How J.K. Rowling’s “Harry Potter” series deftly explores sensitive issues of mental health 

While British author J.K. Rowling’s recent spew of homophobia has invited much debate, her “Harry Potter” series is still 

considered one of the most important works in children’s literature that deals with sensitive issues like bullying, racism, disability, mental illness, etc. 

The central character, Harry Potter, appears to suffer from post-traumatic stress disorder (PTSD) and, from time to time, grief and depressive symptoms. 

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His best friends, Ronald Weasley and Hermione Granger, display similar mental health symptoms. 

Ron displays arachnophobia as well as the “middle child syndrome”—-taking to unhealthy eating habits as a coping mechanism; Hermione on the other hand appears to suffer from obsessive-compulsive disorder.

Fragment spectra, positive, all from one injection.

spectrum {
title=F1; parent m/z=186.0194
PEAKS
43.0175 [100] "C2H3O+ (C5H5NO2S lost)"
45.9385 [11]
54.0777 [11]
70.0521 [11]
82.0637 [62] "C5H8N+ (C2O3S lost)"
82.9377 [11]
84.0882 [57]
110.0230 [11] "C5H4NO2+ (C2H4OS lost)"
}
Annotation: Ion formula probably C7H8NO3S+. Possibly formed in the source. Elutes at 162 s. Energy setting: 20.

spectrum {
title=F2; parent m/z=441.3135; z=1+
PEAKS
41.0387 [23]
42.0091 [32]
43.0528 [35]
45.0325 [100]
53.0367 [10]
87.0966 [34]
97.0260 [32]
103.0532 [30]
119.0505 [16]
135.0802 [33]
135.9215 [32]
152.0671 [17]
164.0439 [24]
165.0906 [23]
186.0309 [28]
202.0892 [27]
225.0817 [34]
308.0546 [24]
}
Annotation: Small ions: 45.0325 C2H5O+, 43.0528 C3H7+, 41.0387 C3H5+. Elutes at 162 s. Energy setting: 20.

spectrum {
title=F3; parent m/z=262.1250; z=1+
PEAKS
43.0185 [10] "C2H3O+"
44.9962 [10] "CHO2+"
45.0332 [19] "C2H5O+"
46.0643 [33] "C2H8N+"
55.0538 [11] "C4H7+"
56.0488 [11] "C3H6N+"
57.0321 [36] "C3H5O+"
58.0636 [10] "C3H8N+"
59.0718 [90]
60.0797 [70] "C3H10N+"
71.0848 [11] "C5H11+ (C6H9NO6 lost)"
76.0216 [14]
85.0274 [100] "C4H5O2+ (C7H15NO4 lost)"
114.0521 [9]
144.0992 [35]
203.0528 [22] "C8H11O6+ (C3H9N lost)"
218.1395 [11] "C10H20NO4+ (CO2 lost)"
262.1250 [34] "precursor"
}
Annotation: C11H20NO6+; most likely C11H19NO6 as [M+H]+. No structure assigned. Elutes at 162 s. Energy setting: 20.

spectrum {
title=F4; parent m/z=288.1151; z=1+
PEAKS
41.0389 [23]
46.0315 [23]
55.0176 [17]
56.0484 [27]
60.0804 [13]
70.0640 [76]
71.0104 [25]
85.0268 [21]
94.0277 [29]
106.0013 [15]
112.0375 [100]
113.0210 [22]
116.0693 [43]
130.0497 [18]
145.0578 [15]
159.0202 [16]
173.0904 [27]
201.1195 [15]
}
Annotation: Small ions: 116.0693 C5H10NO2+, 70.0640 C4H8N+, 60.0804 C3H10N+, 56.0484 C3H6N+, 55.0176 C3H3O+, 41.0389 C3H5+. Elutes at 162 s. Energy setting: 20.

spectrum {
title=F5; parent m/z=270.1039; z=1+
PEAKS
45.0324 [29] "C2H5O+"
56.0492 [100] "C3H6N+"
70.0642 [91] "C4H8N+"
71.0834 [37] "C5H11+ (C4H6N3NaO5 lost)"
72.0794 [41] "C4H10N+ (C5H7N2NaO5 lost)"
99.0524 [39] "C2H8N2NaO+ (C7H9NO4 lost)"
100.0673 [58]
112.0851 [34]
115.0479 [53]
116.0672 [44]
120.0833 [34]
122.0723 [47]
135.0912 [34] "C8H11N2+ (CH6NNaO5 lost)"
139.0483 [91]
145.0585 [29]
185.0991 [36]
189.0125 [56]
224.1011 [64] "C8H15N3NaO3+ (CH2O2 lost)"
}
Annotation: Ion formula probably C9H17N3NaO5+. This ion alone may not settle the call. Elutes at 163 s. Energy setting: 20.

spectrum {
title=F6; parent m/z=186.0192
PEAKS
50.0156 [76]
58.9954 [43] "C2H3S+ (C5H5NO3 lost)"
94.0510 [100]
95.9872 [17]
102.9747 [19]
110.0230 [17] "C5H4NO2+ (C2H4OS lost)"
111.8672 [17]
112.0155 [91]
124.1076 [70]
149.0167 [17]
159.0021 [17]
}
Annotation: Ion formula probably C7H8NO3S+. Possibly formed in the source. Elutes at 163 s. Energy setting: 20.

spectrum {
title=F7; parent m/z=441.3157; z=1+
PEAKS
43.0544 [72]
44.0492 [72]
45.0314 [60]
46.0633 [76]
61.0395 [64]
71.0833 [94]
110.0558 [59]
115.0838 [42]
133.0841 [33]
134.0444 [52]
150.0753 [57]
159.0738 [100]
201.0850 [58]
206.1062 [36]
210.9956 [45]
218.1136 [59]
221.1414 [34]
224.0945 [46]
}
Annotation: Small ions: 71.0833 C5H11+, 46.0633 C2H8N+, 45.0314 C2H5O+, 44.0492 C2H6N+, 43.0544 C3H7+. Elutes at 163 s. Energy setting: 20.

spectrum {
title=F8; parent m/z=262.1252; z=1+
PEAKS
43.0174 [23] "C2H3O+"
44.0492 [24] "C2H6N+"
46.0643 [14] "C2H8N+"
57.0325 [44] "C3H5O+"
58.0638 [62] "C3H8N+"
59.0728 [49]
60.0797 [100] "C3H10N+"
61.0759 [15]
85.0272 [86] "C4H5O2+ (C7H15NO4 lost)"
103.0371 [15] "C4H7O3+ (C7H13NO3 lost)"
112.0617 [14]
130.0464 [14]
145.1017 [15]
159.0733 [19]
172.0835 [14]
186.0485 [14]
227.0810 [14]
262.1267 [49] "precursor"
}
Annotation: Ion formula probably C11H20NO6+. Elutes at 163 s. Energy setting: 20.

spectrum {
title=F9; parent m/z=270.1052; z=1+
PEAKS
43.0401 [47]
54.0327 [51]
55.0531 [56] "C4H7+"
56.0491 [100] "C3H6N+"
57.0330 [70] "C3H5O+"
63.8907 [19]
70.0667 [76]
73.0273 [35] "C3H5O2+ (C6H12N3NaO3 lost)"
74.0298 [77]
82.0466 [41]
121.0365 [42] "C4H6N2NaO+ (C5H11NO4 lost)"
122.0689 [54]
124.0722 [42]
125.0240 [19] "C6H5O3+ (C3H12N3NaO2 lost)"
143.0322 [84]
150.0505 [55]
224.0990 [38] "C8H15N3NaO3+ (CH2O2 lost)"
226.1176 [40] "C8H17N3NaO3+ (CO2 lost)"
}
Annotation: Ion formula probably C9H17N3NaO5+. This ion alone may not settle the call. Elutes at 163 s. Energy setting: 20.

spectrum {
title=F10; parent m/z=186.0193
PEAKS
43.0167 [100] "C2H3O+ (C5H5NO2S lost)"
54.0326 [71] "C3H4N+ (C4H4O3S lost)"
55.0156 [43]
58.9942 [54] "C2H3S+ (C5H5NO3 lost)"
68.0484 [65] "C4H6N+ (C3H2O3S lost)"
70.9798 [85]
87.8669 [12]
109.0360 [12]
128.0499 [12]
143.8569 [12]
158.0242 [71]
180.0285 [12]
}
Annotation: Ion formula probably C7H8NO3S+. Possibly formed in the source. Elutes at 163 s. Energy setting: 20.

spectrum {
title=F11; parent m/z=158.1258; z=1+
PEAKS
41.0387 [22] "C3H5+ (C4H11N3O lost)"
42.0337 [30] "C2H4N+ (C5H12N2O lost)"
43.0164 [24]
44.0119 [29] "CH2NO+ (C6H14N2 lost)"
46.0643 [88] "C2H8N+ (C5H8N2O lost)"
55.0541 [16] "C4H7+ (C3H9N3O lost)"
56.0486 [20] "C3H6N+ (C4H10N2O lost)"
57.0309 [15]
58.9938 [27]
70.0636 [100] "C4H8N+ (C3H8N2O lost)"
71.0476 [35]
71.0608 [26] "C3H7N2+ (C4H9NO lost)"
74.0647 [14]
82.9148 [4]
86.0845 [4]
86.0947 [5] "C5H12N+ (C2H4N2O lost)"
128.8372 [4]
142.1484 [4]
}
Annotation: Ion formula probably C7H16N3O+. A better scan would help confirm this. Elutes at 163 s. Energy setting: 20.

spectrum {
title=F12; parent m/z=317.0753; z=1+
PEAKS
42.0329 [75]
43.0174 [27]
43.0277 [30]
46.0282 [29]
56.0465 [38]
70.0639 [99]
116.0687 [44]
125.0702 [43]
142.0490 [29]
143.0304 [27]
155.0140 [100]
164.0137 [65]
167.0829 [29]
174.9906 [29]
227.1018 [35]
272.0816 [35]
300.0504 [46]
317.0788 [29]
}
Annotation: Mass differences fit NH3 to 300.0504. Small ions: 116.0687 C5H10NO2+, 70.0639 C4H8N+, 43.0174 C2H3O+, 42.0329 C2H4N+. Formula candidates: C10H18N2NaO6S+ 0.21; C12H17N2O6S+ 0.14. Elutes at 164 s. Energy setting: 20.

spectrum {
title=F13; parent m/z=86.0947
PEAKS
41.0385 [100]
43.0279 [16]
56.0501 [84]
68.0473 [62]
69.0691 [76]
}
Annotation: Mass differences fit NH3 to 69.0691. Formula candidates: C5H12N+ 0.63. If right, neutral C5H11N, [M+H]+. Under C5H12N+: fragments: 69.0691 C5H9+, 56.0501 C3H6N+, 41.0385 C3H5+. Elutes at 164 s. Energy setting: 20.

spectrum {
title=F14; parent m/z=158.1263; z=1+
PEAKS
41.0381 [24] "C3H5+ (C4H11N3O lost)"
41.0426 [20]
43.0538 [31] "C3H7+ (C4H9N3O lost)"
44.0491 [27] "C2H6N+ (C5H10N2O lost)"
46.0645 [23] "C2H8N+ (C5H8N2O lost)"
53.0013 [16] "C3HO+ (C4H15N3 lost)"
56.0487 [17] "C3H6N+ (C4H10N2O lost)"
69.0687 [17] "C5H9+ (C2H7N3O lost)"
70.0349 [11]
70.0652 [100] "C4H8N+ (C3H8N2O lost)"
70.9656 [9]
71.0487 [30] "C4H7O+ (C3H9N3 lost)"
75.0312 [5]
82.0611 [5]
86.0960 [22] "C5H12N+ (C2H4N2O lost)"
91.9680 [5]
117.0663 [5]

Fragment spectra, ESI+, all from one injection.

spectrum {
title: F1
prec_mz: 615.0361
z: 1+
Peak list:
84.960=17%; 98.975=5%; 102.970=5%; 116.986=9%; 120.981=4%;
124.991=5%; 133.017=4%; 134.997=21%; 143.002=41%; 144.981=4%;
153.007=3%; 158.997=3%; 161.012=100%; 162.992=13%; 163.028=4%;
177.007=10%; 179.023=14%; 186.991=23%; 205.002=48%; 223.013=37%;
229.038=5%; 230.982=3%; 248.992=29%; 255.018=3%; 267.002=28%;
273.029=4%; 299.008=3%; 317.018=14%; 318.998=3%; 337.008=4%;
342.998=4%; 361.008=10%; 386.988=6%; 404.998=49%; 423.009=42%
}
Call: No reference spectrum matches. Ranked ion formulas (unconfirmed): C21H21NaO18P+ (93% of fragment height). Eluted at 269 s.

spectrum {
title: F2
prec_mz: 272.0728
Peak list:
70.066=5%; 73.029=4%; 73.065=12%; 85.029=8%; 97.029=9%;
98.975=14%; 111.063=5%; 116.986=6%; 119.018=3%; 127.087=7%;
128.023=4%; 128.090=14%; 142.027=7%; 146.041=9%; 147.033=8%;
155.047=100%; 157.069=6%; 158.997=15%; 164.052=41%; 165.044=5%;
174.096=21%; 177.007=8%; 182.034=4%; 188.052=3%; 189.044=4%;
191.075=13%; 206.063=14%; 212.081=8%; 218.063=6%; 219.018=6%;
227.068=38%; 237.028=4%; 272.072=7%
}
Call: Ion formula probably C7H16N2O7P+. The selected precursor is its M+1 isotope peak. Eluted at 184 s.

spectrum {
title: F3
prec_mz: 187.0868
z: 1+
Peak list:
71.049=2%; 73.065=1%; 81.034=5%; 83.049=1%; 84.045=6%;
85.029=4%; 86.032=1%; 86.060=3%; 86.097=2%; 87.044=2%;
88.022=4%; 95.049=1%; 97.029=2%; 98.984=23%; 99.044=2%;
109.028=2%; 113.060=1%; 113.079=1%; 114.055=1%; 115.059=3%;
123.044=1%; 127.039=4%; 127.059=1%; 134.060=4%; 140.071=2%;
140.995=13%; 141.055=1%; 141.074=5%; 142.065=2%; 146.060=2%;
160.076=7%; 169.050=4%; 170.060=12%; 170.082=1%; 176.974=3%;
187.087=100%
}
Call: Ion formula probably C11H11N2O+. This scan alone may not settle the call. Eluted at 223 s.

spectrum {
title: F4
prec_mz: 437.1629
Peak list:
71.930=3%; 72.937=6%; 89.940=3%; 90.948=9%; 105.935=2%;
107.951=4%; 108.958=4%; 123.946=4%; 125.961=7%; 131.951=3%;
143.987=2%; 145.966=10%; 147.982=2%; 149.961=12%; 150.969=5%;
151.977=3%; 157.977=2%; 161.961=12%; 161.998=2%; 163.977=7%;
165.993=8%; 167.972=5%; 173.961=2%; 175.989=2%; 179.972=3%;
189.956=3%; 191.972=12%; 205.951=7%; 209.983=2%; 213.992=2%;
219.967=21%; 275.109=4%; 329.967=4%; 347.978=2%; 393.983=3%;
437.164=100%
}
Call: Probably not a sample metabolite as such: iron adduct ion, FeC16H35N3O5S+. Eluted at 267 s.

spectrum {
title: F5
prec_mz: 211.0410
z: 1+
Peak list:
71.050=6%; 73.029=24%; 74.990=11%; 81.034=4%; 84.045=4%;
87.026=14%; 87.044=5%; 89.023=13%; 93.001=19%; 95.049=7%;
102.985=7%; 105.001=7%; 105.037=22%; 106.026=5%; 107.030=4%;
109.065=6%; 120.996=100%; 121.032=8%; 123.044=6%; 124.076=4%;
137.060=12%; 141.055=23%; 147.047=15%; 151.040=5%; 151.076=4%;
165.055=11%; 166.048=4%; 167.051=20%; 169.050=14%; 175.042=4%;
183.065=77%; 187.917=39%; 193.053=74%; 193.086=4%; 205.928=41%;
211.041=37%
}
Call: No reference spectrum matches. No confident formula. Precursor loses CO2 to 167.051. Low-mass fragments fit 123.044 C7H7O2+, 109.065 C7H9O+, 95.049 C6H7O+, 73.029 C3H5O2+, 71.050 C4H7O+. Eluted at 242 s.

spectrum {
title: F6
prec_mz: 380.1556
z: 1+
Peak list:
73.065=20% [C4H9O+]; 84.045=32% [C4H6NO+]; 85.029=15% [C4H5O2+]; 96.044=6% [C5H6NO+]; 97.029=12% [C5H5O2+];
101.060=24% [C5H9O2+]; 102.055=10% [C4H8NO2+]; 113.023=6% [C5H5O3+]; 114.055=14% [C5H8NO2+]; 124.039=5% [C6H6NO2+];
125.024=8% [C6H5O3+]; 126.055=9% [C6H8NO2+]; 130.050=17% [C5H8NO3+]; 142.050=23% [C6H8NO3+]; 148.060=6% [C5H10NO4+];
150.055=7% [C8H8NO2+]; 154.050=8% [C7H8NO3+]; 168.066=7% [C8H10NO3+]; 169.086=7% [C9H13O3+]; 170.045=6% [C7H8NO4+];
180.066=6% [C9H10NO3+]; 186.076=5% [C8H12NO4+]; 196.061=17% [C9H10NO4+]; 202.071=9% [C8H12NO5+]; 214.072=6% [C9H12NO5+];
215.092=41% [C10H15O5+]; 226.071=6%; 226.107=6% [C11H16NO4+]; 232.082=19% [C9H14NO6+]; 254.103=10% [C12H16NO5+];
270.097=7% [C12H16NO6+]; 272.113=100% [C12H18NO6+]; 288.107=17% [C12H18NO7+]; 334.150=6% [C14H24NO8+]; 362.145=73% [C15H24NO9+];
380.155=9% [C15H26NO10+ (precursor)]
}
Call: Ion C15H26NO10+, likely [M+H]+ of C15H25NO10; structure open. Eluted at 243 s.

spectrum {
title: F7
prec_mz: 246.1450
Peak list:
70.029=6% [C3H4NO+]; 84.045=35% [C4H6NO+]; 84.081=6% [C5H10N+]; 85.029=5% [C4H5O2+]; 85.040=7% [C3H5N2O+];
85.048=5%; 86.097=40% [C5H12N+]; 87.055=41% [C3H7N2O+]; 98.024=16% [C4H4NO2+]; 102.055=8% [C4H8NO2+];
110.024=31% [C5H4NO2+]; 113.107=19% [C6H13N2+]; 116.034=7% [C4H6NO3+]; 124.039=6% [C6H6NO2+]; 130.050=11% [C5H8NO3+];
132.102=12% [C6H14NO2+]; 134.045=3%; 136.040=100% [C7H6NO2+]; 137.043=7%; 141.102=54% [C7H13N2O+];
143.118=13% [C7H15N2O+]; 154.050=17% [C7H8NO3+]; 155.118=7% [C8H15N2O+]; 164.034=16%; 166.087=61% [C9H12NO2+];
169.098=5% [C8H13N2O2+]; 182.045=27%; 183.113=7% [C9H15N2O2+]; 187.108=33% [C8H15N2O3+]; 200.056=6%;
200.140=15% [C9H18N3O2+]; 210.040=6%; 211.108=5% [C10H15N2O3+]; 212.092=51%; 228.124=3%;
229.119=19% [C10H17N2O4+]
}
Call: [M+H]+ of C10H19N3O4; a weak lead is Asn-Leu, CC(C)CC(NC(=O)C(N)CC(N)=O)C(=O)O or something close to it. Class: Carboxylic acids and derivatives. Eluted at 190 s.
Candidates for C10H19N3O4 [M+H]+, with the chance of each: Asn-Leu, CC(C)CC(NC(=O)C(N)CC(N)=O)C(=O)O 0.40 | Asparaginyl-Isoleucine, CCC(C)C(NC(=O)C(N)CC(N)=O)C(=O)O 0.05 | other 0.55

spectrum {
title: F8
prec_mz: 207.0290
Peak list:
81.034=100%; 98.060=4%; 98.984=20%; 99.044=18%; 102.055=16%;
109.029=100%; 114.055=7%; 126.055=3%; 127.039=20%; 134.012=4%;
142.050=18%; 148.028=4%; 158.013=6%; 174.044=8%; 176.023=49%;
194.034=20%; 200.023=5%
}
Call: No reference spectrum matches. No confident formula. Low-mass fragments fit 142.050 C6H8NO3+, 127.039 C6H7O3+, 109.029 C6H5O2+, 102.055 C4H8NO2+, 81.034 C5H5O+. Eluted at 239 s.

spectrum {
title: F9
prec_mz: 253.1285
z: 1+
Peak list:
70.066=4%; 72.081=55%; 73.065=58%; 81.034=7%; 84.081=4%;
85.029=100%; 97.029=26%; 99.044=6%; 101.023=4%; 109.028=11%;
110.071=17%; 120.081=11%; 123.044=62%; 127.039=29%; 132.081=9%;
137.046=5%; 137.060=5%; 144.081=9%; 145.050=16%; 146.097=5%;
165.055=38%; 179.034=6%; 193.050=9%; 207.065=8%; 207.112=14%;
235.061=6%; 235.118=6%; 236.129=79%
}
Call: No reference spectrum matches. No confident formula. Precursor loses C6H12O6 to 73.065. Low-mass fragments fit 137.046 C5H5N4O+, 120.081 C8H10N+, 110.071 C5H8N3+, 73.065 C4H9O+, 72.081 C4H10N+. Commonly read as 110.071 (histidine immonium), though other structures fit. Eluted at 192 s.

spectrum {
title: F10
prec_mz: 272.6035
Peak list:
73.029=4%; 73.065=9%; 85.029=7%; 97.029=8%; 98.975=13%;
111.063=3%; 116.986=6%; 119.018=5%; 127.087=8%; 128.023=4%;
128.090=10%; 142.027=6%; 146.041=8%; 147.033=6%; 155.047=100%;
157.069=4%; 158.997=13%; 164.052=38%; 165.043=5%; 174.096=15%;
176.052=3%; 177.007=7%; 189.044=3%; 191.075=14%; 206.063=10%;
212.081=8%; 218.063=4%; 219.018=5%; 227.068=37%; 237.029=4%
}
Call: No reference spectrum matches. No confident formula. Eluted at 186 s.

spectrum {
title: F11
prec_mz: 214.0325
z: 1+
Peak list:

The depictions of mental health run throughout the series and are not restricted to simply the main characters. 

The Potterverse supernatural beings Dementors who make their appearance in the third installment of the series symbolize clinical depression.  

Boggarts or shape-shifting apparitions represent the different phobias. Dobby the house elf suffers from excessive guilt, poor self-esteem, and self-punishment. 

Click below to Understand the Psychology Of Guilt!

Professor Dumbledore experiences survivor’s guilt and self-directed homophobia, whereas Lord Voldemort displays chronic signs of psychopathy. 

However, the greatest message put out by the Potterverse is that of love and empathy. The series reclaims the power of love, hope, happiness, and kindness. 

It is as Albus Dumbledore puts it in “Harry Potter and The Prisoner of Azkaban”: 

“But you know, happiness can be found even in the darkest of times, if one only remembers to turn on the light.”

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